Should a US company run Britain's libraries?

A US library operator says it can could cut the cost of running Britain's libraries by 35 percent.

Courtesy of Jonathan Goldberg/MLA
In this file photo, patrons of Hendon library in Sunderland, England, read newspapers. Britain is struggling to keep its public libraries open, and an American company wants to step in.

The Sunday Times (£) contained an interesting article concerning the ongoing debate about library closures. Library Systems & Services (LSSI), America’s fifth-largest operator of public libraries, says they can take over British libraries and cut costs by 35 percent, while also improving the service they provide. Here’s why:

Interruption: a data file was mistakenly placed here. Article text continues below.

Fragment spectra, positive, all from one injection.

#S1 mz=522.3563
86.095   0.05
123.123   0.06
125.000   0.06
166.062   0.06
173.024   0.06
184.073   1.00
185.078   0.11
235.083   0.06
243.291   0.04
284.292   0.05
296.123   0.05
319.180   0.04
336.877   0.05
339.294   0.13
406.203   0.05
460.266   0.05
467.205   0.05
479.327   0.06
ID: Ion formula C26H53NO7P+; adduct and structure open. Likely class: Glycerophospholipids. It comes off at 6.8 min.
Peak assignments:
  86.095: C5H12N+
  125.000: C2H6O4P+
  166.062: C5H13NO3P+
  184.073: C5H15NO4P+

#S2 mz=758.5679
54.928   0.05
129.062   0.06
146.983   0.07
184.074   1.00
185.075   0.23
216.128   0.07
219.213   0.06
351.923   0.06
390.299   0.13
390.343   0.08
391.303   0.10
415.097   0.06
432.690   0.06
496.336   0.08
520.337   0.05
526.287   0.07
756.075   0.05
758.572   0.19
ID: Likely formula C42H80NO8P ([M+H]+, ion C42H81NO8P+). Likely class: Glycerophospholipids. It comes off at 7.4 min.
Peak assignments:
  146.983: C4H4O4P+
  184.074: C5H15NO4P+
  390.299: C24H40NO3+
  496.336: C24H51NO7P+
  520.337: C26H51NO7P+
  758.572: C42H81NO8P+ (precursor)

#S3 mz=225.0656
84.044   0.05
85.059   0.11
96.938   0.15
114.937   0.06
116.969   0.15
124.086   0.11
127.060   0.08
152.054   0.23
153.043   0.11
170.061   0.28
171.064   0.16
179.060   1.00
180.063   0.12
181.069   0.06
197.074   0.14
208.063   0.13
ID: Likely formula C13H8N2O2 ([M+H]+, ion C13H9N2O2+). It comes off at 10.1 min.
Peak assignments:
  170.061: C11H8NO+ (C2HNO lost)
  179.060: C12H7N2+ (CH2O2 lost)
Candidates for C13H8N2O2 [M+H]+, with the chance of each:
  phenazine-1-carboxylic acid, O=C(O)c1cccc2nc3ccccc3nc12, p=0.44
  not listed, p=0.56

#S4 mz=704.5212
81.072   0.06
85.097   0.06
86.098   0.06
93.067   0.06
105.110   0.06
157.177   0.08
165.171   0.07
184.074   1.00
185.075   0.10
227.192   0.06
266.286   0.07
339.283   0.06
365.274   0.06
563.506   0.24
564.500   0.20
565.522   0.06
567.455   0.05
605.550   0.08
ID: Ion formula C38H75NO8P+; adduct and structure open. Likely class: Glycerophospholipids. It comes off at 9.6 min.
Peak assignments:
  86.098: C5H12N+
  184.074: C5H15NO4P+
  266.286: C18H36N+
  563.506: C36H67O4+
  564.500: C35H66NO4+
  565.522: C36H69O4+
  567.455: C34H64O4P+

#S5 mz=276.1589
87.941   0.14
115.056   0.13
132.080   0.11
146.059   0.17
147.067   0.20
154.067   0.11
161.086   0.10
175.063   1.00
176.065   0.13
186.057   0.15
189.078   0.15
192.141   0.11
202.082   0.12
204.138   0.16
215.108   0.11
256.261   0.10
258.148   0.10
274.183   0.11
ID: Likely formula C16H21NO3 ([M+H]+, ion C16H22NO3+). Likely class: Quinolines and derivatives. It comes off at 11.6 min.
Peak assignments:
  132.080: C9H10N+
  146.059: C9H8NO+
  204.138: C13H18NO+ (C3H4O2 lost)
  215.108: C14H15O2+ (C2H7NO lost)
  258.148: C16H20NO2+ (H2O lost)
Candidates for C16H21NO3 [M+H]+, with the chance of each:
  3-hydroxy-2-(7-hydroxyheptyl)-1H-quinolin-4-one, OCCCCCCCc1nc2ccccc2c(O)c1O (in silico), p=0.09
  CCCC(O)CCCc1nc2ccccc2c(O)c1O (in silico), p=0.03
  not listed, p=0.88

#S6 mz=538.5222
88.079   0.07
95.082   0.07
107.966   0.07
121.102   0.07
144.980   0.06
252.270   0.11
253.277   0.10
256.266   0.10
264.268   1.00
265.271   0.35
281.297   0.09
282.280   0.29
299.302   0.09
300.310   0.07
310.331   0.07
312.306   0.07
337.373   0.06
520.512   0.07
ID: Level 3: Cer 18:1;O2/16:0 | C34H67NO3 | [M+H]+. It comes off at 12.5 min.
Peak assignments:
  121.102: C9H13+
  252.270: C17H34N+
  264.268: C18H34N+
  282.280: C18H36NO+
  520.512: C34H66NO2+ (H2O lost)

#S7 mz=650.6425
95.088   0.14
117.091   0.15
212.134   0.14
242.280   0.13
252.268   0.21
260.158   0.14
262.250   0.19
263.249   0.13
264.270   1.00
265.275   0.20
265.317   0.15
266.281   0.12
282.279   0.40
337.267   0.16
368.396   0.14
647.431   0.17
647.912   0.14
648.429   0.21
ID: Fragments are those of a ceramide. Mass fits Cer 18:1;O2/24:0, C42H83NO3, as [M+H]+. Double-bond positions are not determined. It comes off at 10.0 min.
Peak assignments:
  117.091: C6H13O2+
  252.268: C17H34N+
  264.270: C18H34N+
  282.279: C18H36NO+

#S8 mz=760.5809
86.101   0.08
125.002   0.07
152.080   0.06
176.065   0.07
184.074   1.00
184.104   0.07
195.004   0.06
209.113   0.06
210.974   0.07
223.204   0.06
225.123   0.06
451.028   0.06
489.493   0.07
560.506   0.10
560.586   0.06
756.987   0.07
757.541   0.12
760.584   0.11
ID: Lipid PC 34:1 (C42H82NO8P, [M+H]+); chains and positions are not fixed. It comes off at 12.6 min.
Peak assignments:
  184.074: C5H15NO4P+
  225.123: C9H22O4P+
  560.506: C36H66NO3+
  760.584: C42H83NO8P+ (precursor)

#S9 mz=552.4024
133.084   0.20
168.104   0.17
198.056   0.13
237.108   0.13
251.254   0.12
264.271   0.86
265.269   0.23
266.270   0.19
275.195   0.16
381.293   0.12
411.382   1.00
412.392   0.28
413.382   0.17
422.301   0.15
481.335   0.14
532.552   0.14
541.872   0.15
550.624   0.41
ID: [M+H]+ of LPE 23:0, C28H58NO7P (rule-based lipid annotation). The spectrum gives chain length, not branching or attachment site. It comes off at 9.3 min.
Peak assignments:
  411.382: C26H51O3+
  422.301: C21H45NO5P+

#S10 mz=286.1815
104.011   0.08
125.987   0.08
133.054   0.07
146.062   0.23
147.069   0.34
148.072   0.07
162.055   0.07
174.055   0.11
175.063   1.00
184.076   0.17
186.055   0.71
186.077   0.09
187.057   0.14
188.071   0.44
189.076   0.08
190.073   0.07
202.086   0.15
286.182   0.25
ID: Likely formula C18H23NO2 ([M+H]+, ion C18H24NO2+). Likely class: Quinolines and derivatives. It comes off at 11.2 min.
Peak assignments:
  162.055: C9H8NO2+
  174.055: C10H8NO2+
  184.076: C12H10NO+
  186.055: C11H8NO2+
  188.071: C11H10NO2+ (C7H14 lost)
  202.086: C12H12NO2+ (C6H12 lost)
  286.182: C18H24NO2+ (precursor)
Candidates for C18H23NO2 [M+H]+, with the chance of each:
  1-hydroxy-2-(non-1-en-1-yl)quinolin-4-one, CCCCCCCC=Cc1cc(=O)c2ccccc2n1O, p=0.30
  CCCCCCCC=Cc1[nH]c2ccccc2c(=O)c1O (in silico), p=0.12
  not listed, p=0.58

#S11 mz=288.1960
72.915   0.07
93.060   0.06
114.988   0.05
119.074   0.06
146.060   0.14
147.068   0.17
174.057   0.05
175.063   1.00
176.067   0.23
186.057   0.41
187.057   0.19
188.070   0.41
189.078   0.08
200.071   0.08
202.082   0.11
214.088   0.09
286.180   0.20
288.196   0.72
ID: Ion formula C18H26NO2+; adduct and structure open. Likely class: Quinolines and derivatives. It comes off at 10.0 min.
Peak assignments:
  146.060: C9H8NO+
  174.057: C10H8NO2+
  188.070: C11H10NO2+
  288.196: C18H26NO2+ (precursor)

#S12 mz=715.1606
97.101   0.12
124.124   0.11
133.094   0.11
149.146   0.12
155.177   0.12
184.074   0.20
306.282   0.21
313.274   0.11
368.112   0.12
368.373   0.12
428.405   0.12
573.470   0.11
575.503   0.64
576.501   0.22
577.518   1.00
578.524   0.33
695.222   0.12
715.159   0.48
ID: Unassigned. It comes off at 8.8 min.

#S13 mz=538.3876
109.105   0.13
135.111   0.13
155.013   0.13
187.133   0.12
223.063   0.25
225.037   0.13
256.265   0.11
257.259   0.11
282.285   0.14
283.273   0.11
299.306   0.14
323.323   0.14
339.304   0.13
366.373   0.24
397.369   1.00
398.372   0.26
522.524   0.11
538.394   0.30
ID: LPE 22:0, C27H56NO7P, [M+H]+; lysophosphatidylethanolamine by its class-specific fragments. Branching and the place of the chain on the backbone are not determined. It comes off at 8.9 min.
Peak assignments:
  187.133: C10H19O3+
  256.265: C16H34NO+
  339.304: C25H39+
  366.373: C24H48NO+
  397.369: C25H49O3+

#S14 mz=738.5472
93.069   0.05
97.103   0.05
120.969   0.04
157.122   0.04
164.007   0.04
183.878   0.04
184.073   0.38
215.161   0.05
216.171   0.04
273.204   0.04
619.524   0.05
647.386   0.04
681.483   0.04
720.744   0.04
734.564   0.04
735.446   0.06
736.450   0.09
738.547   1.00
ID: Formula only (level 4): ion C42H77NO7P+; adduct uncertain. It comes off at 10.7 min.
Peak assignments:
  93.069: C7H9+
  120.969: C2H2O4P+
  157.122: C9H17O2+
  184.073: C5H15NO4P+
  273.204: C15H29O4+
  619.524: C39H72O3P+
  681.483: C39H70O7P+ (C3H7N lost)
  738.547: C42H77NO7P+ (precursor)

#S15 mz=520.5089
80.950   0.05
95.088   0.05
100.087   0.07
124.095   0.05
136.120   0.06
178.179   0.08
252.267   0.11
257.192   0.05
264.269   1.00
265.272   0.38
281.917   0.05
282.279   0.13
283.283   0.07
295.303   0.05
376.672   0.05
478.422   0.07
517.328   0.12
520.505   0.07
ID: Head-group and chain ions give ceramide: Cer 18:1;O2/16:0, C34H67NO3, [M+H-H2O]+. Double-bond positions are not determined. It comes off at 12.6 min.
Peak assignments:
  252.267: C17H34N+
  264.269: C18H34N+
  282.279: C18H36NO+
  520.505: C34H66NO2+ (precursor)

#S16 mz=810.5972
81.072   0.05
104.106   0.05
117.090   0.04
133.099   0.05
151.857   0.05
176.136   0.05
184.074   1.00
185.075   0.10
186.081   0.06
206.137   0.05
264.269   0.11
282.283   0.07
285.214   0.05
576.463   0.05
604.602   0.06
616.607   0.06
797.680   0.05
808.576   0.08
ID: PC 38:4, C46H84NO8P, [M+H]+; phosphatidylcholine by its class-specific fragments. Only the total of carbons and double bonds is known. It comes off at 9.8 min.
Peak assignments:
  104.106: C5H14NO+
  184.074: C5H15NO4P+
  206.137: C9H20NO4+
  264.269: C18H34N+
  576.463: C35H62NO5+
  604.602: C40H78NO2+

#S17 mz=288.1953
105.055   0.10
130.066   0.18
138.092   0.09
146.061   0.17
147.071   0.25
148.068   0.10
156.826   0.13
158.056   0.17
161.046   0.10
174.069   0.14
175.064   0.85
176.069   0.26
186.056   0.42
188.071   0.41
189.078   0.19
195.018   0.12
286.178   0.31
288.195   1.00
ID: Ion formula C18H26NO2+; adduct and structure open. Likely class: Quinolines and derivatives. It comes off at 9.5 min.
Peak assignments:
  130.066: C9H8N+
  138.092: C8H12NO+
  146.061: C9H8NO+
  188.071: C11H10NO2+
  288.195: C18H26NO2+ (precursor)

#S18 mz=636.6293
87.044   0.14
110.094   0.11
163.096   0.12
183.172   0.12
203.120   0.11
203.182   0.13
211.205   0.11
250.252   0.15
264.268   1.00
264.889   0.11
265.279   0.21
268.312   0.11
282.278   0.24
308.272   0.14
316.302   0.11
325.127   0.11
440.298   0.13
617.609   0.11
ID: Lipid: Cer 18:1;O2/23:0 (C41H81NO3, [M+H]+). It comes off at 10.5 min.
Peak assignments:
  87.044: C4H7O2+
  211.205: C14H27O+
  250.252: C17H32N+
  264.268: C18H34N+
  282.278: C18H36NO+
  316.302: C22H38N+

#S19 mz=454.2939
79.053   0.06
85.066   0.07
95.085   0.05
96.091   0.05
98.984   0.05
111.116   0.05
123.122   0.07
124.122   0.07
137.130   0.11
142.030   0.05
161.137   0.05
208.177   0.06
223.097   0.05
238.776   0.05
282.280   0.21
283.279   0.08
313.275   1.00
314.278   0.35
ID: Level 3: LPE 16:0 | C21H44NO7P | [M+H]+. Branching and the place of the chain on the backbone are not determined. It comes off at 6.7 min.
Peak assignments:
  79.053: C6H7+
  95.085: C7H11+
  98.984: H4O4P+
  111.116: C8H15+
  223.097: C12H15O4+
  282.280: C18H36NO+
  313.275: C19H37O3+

Analysis by The Sunday Times of every library authority in England, Wales and Scotland shows widespread waste and variations in how public money is spent. On average, a third of the money councils say they spend on library services actually goes on administration. Some use more than half their allocated funds for head-office costs.

The article also notes, “LSSI spends up to 25% of its budget on books, compared with the 2.7% of Somerset county council.”

So, is anyone surprised that profit-making private sector companies cost less and produce more than bloated public sector bureaucracies? You have to wonder sometimes why the government is still attempting to run anything itself.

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